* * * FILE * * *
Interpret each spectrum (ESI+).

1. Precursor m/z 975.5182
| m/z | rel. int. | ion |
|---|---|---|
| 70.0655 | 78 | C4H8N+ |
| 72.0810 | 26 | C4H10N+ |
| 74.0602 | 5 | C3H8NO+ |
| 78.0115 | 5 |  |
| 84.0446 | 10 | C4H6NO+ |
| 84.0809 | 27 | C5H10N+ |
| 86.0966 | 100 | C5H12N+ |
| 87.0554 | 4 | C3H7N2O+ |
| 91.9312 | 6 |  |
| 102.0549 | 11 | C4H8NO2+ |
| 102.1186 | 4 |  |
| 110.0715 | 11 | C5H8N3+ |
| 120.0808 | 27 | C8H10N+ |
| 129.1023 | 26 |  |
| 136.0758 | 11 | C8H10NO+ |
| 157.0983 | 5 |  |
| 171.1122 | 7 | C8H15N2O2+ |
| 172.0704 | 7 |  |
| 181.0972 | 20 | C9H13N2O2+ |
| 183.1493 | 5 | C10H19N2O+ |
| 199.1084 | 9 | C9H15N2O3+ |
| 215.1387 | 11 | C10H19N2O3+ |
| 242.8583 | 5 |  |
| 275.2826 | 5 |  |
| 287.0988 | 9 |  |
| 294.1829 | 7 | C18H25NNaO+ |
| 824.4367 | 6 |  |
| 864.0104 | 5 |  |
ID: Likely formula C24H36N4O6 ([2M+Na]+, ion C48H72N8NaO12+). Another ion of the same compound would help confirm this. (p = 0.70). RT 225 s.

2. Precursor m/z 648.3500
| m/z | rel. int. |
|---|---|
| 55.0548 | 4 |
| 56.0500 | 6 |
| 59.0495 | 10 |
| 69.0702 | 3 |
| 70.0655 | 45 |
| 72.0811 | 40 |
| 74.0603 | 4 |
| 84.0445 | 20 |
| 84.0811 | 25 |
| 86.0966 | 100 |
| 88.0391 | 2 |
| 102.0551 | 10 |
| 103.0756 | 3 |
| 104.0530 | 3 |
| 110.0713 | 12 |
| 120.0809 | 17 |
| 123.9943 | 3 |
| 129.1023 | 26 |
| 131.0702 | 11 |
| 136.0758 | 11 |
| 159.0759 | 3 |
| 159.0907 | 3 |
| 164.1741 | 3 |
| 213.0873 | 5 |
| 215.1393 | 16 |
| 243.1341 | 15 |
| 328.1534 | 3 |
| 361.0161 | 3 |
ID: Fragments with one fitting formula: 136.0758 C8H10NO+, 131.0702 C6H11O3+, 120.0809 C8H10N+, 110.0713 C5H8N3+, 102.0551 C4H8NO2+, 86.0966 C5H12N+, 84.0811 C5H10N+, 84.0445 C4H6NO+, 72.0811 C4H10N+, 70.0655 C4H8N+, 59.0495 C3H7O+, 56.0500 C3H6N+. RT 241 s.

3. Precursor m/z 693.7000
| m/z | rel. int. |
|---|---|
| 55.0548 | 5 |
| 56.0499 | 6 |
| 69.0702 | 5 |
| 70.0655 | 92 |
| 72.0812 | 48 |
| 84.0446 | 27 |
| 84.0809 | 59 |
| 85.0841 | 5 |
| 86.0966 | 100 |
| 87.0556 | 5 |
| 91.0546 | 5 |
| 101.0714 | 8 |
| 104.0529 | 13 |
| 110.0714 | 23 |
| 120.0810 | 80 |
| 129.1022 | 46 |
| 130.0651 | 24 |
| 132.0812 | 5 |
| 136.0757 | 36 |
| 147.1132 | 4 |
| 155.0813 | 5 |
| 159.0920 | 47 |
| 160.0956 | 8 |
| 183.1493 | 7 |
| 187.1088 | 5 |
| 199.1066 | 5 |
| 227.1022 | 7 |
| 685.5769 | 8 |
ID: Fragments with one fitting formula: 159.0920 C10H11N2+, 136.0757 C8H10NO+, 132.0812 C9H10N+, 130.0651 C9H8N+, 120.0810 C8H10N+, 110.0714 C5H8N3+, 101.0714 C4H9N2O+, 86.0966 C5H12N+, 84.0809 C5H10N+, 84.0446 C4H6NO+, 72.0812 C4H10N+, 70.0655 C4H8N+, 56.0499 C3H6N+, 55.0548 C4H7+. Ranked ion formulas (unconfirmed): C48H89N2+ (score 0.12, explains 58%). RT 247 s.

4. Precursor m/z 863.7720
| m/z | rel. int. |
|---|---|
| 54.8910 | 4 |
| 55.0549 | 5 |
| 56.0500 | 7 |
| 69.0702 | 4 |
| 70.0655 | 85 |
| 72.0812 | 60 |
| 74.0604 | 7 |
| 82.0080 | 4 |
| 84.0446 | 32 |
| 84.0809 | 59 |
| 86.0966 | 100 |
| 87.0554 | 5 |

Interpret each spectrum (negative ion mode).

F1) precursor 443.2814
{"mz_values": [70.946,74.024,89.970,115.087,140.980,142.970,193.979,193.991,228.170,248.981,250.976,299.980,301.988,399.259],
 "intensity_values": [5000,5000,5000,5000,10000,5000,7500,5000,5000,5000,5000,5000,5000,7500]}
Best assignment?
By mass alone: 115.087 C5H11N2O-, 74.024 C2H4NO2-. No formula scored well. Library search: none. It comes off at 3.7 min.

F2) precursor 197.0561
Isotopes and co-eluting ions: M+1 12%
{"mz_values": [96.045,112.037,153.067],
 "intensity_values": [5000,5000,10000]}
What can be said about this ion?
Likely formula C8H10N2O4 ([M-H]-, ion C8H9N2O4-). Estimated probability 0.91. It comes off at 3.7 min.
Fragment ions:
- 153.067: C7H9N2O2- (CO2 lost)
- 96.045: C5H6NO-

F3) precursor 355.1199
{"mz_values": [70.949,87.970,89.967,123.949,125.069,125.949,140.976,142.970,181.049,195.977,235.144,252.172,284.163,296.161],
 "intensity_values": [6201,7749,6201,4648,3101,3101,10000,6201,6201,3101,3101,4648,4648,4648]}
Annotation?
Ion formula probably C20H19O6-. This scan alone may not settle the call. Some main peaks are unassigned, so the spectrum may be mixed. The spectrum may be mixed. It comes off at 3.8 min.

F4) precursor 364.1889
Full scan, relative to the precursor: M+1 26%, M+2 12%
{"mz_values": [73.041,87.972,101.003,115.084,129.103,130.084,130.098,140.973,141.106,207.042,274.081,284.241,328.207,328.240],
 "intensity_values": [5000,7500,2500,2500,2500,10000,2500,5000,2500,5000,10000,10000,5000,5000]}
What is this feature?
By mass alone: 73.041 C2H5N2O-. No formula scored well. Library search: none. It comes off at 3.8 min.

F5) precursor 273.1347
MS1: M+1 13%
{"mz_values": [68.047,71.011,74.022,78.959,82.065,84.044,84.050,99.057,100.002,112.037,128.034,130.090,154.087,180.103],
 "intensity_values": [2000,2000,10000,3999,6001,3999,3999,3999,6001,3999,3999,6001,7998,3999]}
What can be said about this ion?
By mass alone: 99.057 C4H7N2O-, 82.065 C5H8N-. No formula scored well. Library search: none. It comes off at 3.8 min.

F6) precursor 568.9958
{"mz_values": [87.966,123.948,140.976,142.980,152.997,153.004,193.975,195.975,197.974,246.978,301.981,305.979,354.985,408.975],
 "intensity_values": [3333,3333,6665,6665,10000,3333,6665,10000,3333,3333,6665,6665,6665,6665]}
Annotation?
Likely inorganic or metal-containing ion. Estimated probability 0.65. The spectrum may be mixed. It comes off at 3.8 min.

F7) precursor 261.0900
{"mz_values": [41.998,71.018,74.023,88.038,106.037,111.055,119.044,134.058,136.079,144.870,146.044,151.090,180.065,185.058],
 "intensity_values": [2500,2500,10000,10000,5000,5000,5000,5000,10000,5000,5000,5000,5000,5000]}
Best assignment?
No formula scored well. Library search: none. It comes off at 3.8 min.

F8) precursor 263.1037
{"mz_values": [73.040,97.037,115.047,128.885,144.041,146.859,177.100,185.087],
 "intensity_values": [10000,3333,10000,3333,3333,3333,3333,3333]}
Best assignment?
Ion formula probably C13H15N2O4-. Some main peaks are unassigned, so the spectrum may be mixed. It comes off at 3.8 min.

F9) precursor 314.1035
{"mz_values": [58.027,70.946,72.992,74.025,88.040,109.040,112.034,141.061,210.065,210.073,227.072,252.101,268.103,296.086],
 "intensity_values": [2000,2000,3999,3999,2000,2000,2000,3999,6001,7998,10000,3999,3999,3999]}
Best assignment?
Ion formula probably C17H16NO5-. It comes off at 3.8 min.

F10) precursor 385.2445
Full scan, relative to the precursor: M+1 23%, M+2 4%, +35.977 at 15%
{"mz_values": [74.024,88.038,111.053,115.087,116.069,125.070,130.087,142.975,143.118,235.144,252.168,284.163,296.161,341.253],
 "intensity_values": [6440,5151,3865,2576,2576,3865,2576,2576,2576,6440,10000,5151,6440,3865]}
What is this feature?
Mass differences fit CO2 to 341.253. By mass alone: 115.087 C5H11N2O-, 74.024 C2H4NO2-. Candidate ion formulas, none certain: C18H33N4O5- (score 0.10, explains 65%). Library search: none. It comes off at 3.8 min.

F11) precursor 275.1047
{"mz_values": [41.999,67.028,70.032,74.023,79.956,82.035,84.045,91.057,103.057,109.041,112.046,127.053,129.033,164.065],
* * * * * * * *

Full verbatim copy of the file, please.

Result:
Interpret each spectrum (ESI+).

1. Precursor m/z 975.5182
| m/z | rel. int. | ion |
|---|---|---|
| 70.0655 | 78 | C4H8N+ |
| 72.0810 | 26 | C4H10N+ |
| 74.0602 | 5 | C3H8NO+ |
| 78.0115 | 5 |  |
| 84.0446 | 10 | C4H6NO+ |
| 84.0809 | 27 | C5H10N+ |
| 86.0966 | 100 | C5H12N+ |
| 87.0554 | 4 | C3H7N2O+ |
| 91.9312 | 6 |  |
| 102.0549 | 11 | C4H8NO2+ |
| 102.1186 | 4 |  |
| 110.0715 | 11 | C5H8N3+ |
| 120.0808 | 27 | C8H10N+ |
| 129.1023 | 26 |  |
| 136.0758 | 11 | C8H10NO+ |
| 157.0983 | 5 |  |
| 171.1122 | 7 | C8H15N2O2+ |
| 172.0704 | 7 |  |
| 181.0972 | 20 | C9H13N2O2+ |
| 183.1493 | 5 | C10H19N2O+ |
| 199.1084 | 9 | C9H15N2O3+ |
| 215.1387 | 11 | C10H19N2O3+ |
| 242.8583 | 5 |  |
| 275.2826 | 5 |  |
| 287.0988 | 9 |  |
| 294.1829 | 7 | C18H25NNaO+ |
| 824.4367 | 6 |  |
| 864.0104 | 5 |  |
ID: Likely formula C24H36N4O6 ([2M+Na]+, ion C48H72N8NaO12+). Another ion of the same compound would help confirm this. (p = 0.70). RT 225 s.

2. Precursor m/z 648.3500
| m/z | rel. int. |
|---|---|
| 55.0548 | 4 |
| 56.0500 | 6 |
| 59.0495 | 10 |
| 69.0702 | 3 |
| 70.0655 | 45 |
| 72.0811 | 40 |
| 74.0603 | 4 |
| 84.0445 | 20 |
| 84.0811 | 25 |
| 86.0966 | 100 |
| 88.0391 | 2 |
| 102.0551 | 10 |
| 103.0756 | 3 |
| 104.0530 | 3 |
| 110.0713 | 12 |
| 120.0809 | 17 |
| 123.9943 | 3 |
| 129.1023 | 26 |
| 131.0702 | 11 |
| 136.0758 | 11 |
| 159.0759 | 3 |
| 159.0907 | 3 |
| 164.1741 | 3 |
| 213.0873 | 5 |
| 215.1393 | 16 |
| 243.1341 | 15 |
| 328.1534 | 3 |
| 361.0161 | 3 |
ID: Fragments with one fitting formula: 136.0758 C8H10NO+, 131.0702 C6H11O3+, 120.0809 C8H10N+, 110.0713 C5H8N3+, 102.0551 C4H8NO2+, 86.0966 C5H12N+, 84.0811 C5H10N+, 84.0445 C4H6NO+, 72.0811 C4H10N+, 70.0655 C4H8N+, 59.0495 C3H7O+, 56.0500 C3H6N+. RT 241 s.

3. Precursor m/z 693.7000
| m/z | rel. int. |
|---|---|
| 55.0548 | 5 |
| 56.0499 | 6 |
| 69.0702 | 5 |
| 70.0655 | 92 |
| 72.0812 | 48 |
| 84.0446 | 27 |
| 84.0809 | 59 |
| 85.0841 | 5 |
| 86.0966 | 100 |
| 87.0556 | 5 |
| 91.0546 | 5 |
| 101.0714 | 8 |
| 104.0529 | 13 |
| 110.0714 | 23 |
| 120.0810 | 80 |
| 129.1022 | 46 |
| 130.0651 | 24 |
| 132.0812 | 5 |
| 136.0757 | 36 |
| 147.1132 | 4 |
| 155.0813 | 5 |
| 159.0920 | 47 |
| 160.0956 | 8 |
| 183.1493 | 7 |
| 187.1088 | 5 |
| 199.1066 | 5 |
| 227.1022 | 7 |
| 685.5769 | 8 |
ID: Fragments with one fitting formula: 159.0920 C10H11N2+, 136.0757 C8H10NO+, 132.0812 C9H10N+, 130.0651 C9H8N+, 120.0810 C8H10N+, 110.0714 C5H8N3+, 101.0714 C4H9N2O+, 86.0966 C5H12N+, 84.0809 C5H10N+, 84.0446 C4H6NO+, 72.0812 C4H10N+, 70.0655 C4H8N+, 56.0499 C3H6N+, 55.0548 C4H7+. Ranked ion formulas (unconfirmed): C48H89N2+ (score 0.12, explains 58%). RT 247 s.

4. Precursor m/z 863.7720
| m/z | rel. int. |
|---|---|
| 54.8910 | 4 |
| 55.0549 | 5 |
| 56.0500 | 7 |
| 69.0702 | 4 |
| 70.0655 | 85 |
| 72.0812 | 60 |
| 74.0604 | 7 |
| 82.0080 | 4 |
| 84.0446 | 32 |
| 84.0809 | 59 |
| 86.0966 | 100 |
| 87.0554 | 5 |

Interpret each spectrum (negative ion mode).

F1) precursor 443.2814
{"mz_values": [70.946,74.024,89.970,115.087,140.980,142.970,193.979,193.991,228.170,248.981,250.976,299.980,301.988,399.259],
 "intensity_values": [5000,5000,5000,5000,10000,5000,7500,5000,5000,5000,5000,5000,5000,7500]}
Best assignment?
By mass alone: 115.087 C5H11N2O-, 74.024 C2H4NO2-. No formula scored well. Library search: none. It comes off at 3.7 min.

F2) precursor 197.0561
Isotopes and co-eluting ions: M+1 12%
{"mz_values": [96.045,112.037,153.067],
 "intensity_values": [5000,5000,10000]}
What can be said about this ion?
Likely formula C8H10N2O4 ([M-H]-, ion C8H9N2O4-). Estimated probability 0.91. It comes off at 3.7 min.
Fragment ions:
- 153.067: C7H9N2O2- (CO2 lost)
- 96.045: C5H6NO-

F3) precursor 355.1199
{"mz_values": [70.949,87.970,89.967,123.949,125.069,125.949,140.976,142.970,181.049,195.977,235.144,252.172,284.163,296.161],
 "intensity_values": [6201,7749,6201,4648,3101,3101,10000,6201,6201,3101,3101,4648,4648,4648]}
Annotation?
Ion formula probably C20H19O6-. This scan alone may not settle the call. Some main peaks are unassigned, so the spectrum may be mixed. The spectrum may be mixed. It comes off at 3.8 min.

F4) precursor 364.1889
Full scan, relative to the precursor: M+1 26%, M+2 12%
{"mz_values": [73.041,87.972,101.003,115.084,129.103,130.084,130.098,140.973,141.106,207.042,274.081,284.241,328.207,328.240],
 "intensity_values": [5000,7500,2500,2500,2500,10000,2500,5000,2500,5000,10000,10000,5000,5000]}
What is this feature?
By mass alone: 73.041 C2H5N2O-. No formula scored well. Library search: none. It comes off at 3.8 min.

F5) precursor 273.1347
MS1: M+1 13%
{"mz_values": [68.047,71.011,74.022,78.959,82.065,84.044,84.050,99.057,100.002,112.037,128.034,130.090,154.087,180.103],
 "intensity_values": [2000,2000,10000,3999,6001,3999,3999,3999,6001,3999,3999,6001,7998,3999]}
What can be said about this ion?
By mass alone: 99.057 C4H7N2O-, 82.065 C5H8N-. No formula scored well. Library search: none. It comes off at 3.8 min.

F6) precursor 568.9958
{"mz_values": [87.966,123.948,140.976,142.980,152.997,153.004,193.975,195.975,197.974,246.978,301.981,305.979,354.985,408.975],
 "intensity_values": [3333,3333,6665,6665,10000,3333,6665,10000,3333,3333,6665,6665,6665,6665]}
Annotation?
Likely inorganic or metal-containing ion. Estimated probability 0.65. The spectrum may be mixed. It comes off at 3.8 min.

F7) precursor 261.0900
{"mz_values": [41.998,71.018,74.023,88.038,106.037,111.055,119.044,134.058,136.079,144.870,146.044,151.090,180.065,185.058],
 "intensity_values": [2500,2500,10000,10000,5000,5000,5000,5000,10000,5000,5000,5000,5000,5000]}
Best assignment?
No formula scored well. Library search: none. It comes off at 3.8 min.

F8) precursor 263.1037
{"mz_values": [73.040,97.037,115.047,128.885,144.041,146.859,177.100,185.087],
 "intensity_values": [10000,3333,10000,3333,3333,3333,3333,3333]}
Best assignment?
Ion formula probably C13H15N2O4-. Some main peaks are unassigned, so the spectrum may be mixed. It comes off at 3.8 min.

F9) precursor 314.1035
{"mz_values": [58.027,70.946,72.992,74.025,88.040,109.040,112.034,141.061,210.065,210.073,227.072,252.101,268.103,296.086],
 "intensity_values": [2000,2000,3999,3999,2000,2000,2000,3999,6001,7998,10000,3999,3999,3999]}
Best assignment?
Ion formula probably C17H16NO5-. It comes off at 3.8 min.

F10) precursor 385.2445
Full scan, relative to the precursor: M+1 23%, M+2 4%, +35.977 at 15%
{"mz_values": [74.024,88.038,111.053,115.087,116.069,125.070,130.087,142.975,143.118,235.144,252.168,284.163,296.161,341.253],
 "intensity_values": [6440,5151,3865,2576,2576,3865,2576,2576,2576,6440,10000,5151,6440,3865]}
What is this feature?
Mass differences fit CO2 to 341.253. By mass alone: 115.087 C5H11N2O-, 74.024 C2H4NO2-. Candidate ion formulas, none certain: C18H33N4O5- (score 0.10, explains 65%). Library search: none. It comes off at 3.8 min.

F11) precursor 275.1047
{"mz_values": [41.999,67.028,70.032,74.023,79.956,82.035,84.045,91.057,103.057,109.041,112.046,127.053,129.033,164.065],